This adjective review also serves as a bonding activity for your students. Have everyone sit in a circle and start with a blank piece of paper. On that paper, students write their name. Under their name, they write one adjective that they think describes them. Everyone then passes their paper to the right, and each person adds an adjective to describe the person whose name is at the top of the page. Tell your students to make their adjectives positive ones that will encourage their classmates. When everyone has written on the page, pass papers again and have each person add an adjective. Continue until each page reaches its original owner. Students can then read what their classmates have to say about them. If you like, have your students draw a self-portrait and write the adjectives their classmates used to describe them around the outside of the paper.
This activity is done in pairs, and you will need copies of several different pictures, the more detailed the better, for each pair. Students start by placing all of their pictures face up on the table between them. One person gives one adjective describing one of the pictures or an element in one of the pictures. The second person must then guess which of the pictures his partner is describing. If the person cannot guess, the first person gives another adjective and the second person makes another guess. This continues until the second person guesses the correct picture. Students remove that picture form the table. Now students reverse roles describing a picture and guessing at the correct one. This activity is a great way to bring informational material into your classroom to support a unit you might be teaching (such as pictures of professional sports teams or players when teaching a unit on sports).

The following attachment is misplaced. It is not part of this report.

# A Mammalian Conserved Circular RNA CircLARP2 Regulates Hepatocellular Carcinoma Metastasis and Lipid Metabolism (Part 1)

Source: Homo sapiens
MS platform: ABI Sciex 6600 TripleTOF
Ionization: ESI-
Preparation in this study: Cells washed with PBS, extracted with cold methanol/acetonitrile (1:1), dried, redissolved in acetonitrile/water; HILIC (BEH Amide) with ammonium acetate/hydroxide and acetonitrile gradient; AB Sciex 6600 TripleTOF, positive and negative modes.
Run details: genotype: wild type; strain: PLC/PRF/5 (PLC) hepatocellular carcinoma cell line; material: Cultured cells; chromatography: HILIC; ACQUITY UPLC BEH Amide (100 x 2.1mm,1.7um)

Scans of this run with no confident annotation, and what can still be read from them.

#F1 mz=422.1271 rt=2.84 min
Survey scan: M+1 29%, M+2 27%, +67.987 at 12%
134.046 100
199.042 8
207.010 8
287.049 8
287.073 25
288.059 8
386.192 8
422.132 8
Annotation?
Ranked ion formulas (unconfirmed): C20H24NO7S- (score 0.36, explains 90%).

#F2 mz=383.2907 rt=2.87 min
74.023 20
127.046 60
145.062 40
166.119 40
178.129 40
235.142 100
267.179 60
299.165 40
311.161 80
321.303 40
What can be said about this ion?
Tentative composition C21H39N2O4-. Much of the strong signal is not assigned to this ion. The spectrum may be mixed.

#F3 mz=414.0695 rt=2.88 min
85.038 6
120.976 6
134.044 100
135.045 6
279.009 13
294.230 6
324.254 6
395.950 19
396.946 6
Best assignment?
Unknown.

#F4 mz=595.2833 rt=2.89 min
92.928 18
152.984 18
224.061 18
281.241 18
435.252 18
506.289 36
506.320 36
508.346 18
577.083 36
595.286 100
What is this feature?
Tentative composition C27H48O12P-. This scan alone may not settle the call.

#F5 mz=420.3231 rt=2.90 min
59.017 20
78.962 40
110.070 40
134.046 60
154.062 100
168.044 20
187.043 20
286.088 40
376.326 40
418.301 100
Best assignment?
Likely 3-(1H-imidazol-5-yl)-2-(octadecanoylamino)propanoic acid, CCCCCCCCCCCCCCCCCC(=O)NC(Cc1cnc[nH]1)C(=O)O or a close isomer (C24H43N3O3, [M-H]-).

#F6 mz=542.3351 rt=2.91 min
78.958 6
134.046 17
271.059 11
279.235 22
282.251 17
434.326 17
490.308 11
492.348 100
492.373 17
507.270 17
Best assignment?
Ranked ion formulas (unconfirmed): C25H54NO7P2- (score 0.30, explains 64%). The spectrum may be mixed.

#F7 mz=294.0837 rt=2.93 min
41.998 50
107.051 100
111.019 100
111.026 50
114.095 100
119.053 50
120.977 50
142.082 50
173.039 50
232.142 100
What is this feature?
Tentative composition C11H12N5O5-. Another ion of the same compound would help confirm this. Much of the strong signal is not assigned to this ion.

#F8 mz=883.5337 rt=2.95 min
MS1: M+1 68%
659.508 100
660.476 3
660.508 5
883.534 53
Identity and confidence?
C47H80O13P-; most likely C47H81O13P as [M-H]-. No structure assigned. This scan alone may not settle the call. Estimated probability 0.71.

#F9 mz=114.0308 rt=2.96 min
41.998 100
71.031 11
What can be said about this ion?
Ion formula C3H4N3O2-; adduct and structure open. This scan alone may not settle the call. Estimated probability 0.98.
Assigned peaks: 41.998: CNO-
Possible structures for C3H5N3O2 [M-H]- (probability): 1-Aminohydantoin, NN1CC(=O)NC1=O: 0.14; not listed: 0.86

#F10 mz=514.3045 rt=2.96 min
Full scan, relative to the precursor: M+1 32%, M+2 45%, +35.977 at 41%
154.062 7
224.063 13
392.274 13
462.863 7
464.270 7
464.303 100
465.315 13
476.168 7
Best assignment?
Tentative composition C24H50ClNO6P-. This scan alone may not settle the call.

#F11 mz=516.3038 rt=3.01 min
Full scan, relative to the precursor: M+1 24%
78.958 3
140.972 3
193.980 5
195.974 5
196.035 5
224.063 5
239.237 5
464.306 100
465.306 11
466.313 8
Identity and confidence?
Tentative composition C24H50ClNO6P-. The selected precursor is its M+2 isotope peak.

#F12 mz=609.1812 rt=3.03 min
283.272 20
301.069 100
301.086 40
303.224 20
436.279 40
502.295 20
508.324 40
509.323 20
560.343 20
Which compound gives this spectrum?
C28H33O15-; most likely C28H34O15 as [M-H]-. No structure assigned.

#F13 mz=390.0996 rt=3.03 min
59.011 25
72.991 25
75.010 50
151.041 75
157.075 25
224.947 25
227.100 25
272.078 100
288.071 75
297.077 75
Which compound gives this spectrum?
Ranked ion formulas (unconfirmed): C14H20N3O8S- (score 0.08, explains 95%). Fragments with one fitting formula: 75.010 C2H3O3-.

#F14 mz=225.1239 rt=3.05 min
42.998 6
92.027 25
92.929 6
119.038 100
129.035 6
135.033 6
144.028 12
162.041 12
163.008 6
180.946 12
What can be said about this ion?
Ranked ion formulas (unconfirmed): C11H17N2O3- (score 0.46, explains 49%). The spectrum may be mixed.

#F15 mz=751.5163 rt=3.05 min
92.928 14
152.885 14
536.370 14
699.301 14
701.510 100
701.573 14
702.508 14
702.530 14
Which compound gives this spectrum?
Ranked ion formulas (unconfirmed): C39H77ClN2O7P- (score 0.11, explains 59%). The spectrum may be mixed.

It’s in the Bag
This is a fun game to play around Halloween, but it works for any time of the year, too. In several brown paper lunch bags, place some unusual objects, and number the bags on the outside. Have one student come up, one at a time, and feel what is in a bag. They can take notes as they feel each object, but they cannot look inside. As they are feeling the objects, students may return to their seats to write down their guess or notes for each bag. Students move back and forth between the bags and their desks as needed. For each bag, they must guess what the object was that they felt. In addition, they must write a sentence using as many adjectives as they can to explain why they guessed the item that they guessed. For example, a student might guess that bag #2 contained popcorn because it felt greasy, light, bumpy, and grainy on the outside. Once everyone has completed their sentences, reveal what was in each bag and see how many students guessed right for each one.